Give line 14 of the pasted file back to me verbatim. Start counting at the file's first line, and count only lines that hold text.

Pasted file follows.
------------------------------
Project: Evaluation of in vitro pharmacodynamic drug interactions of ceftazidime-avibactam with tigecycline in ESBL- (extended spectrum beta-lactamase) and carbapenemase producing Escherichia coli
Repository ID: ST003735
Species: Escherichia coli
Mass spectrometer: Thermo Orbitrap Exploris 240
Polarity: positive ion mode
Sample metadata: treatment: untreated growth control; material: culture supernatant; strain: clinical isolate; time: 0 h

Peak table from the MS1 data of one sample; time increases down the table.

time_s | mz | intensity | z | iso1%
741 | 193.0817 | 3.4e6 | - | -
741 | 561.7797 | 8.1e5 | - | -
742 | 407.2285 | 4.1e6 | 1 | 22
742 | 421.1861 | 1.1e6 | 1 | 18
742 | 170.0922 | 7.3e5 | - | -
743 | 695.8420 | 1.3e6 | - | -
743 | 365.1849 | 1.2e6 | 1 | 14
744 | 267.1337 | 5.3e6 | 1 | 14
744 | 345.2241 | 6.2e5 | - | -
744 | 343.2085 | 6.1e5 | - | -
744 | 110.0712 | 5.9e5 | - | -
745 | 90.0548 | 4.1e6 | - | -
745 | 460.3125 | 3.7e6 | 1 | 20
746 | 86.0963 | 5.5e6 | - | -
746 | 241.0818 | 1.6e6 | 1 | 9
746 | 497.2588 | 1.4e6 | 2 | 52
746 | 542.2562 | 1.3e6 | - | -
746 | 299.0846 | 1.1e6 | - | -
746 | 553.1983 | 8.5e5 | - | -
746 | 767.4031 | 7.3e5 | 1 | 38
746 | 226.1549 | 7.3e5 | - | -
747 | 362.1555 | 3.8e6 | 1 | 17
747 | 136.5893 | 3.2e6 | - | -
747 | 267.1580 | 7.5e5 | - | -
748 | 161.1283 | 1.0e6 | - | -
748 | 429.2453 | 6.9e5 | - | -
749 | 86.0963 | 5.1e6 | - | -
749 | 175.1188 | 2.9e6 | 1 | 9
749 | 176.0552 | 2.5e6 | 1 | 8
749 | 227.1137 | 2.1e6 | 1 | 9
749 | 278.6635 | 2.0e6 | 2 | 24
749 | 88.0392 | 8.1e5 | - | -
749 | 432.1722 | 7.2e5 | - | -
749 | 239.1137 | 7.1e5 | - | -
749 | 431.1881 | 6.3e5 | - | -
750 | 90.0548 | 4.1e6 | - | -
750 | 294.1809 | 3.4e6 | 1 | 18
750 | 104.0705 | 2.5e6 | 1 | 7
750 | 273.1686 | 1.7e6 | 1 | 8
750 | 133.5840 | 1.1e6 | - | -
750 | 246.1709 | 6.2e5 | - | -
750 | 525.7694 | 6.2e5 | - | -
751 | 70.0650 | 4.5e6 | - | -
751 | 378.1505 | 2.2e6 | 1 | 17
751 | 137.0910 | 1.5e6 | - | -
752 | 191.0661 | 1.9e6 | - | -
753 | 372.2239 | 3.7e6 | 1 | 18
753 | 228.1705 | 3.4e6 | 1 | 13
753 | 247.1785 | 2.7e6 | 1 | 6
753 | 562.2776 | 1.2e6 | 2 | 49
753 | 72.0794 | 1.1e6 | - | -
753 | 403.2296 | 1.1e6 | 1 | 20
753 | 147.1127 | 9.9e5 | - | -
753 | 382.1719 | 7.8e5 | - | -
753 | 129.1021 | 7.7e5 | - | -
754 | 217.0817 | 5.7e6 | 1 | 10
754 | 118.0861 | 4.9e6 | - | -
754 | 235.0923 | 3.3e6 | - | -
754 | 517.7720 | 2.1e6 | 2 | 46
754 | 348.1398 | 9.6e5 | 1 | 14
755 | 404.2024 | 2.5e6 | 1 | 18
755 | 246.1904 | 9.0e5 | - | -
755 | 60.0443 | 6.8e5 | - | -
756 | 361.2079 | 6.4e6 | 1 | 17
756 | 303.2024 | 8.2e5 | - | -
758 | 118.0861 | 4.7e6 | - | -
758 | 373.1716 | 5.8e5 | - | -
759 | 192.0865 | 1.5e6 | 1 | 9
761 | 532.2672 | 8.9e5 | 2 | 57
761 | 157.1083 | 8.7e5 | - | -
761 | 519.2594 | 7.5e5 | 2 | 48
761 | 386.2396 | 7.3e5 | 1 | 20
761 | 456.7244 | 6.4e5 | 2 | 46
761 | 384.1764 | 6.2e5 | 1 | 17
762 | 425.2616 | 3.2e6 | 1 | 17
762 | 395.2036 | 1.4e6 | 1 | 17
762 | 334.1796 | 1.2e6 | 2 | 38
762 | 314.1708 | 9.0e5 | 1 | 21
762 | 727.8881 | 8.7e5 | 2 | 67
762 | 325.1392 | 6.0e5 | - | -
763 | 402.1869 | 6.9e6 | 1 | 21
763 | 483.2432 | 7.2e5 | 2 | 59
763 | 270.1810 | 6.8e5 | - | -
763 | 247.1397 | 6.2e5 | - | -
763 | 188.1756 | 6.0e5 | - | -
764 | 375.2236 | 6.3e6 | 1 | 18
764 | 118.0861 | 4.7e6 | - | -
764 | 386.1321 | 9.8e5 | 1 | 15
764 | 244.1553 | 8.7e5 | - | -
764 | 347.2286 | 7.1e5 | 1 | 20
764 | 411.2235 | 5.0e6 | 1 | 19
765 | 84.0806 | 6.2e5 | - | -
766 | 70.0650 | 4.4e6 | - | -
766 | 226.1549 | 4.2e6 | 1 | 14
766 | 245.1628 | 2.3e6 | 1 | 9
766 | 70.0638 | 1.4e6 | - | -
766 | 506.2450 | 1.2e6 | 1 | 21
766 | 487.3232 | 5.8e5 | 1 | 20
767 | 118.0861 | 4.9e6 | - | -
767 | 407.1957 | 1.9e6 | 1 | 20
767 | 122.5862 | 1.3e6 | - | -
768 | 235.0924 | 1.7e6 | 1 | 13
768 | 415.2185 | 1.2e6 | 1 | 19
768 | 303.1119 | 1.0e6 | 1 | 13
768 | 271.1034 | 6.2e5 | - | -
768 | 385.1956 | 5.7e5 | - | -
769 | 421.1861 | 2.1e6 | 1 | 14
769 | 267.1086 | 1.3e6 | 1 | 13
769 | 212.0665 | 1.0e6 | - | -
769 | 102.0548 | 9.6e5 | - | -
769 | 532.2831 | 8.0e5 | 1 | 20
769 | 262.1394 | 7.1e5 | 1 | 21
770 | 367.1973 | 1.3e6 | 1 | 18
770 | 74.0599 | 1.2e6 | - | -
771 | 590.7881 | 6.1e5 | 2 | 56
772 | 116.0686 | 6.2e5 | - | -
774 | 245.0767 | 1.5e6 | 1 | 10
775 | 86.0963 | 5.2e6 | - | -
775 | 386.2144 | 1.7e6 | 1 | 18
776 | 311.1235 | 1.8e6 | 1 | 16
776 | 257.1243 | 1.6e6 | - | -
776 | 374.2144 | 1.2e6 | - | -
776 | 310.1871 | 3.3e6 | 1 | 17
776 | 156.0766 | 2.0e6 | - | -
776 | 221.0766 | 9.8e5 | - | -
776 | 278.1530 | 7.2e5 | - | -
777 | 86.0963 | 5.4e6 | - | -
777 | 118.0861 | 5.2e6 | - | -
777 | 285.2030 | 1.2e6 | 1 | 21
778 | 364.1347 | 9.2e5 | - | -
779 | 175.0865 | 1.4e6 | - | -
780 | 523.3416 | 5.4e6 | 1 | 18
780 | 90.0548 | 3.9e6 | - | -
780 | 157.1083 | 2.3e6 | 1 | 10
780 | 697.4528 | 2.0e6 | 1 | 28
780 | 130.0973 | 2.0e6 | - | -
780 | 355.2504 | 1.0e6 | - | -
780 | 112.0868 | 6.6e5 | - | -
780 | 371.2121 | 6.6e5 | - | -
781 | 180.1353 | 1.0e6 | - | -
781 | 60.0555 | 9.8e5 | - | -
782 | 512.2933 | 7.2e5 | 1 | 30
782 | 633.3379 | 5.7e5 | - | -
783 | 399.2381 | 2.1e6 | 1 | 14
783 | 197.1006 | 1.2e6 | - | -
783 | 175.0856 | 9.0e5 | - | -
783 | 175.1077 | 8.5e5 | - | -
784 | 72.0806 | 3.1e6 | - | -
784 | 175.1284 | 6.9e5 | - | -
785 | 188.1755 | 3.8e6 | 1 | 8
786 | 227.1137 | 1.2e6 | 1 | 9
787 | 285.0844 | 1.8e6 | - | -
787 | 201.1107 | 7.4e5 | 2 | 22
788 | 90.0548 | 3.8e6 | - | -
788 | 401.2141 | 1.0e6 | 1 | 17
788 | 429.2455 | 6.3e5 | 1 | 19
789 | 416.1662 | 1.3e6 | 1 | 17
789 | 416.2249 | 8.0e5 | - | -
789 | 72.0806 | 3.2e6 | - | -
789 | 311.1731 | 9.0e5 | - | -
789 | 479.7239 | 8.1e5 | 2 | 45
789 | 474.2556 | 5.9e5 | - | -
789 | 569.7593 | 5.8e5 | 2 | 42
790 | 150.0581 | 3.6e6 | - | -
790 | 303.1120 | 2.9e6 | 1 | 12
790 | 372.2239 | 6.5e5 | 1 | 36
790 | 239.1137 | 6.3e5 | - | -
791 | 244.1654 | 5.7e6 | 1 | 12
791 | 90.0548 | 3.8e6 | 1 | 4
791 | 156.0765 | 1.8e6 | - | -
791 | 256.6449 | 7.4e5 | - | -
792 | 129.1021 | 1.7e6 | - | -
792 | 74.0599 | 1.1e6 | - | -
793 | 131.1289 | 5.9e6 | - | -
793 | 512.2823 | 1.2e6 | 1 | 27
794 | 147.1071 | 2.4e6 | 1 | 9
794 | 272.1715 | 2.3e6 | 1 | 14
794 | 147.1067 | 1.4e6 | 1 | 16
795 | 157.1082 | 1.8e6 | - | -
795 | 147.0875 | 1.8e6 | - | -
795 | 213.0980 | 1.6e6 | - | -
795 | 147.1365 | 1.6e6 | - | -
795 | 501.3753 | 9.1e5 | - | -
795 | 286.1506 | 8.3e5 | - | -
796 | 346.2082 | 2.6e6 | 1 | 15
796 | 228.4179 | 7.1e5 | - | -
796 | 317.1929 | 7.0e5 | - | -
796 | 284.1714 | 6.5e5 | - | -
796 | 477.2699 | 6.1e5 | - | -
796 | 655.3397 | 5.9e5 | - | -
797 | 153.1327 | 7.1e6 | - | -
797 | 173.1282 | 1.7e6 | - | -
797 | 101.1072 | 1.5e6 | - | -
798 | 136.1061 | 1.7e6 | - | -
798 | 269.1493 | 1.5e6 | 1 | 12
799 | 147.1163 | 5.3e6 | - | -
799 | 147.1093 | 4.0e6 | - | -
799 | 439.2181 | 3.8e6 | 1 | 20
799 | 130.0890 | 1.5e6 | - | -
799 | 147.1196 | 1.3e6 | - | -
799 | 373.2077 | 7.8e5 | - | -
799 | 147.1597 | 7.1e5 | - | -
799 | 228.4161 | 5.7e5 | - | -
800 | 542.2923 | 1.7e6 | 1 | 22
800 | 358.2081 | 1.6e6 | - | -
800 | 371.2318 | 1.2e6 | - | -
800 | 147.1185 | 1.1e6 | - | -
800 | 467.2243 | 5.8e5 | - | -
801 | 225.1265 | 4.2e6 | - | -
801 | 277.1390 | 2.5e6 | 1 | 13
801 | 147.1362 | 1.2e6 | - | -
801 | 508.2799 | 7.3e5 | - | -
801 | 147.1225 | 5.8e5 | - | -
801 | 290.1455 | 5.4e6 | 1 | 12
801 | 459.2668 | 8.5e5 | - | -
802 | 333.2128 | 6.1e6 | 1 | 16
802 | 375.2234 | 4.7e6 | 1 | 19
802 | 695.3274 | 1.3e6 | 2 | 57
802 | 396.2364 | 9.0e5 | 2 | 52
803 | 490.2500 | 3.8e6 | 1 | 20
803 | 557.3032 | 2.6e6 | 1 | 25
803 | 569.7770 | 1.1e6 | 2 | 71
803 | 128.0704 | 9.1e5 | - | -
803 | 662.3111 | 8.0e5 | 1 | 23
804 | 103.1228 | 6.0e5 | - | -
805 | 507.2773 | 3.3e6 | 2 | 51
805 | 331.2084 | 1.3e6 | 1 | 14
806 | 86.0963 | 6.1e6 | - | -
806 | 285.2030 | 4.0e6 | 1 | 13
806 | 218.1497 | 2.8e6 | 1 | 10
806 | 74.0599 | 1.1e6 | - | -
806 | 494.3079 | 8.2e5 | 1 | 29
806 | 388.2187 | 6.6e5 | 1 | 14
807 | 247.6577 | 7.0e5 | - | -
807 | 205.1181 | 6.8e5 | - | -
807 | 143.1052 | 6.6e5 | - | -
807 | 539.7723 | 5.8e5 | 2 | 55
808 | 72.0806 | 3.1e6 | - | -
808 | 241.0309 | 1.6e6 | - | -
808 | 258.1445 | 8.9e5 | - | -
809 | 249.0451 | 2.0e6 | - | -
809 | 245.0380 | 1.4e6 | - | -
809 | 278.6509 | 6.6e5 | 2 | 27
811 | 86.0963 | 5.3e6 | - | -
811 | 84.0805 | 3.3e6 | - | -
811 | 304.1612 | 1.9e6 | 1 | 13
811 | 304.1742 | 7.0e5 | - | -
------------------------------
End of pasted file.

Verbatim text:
743 | 695.8420 | 1.3e6 | - | -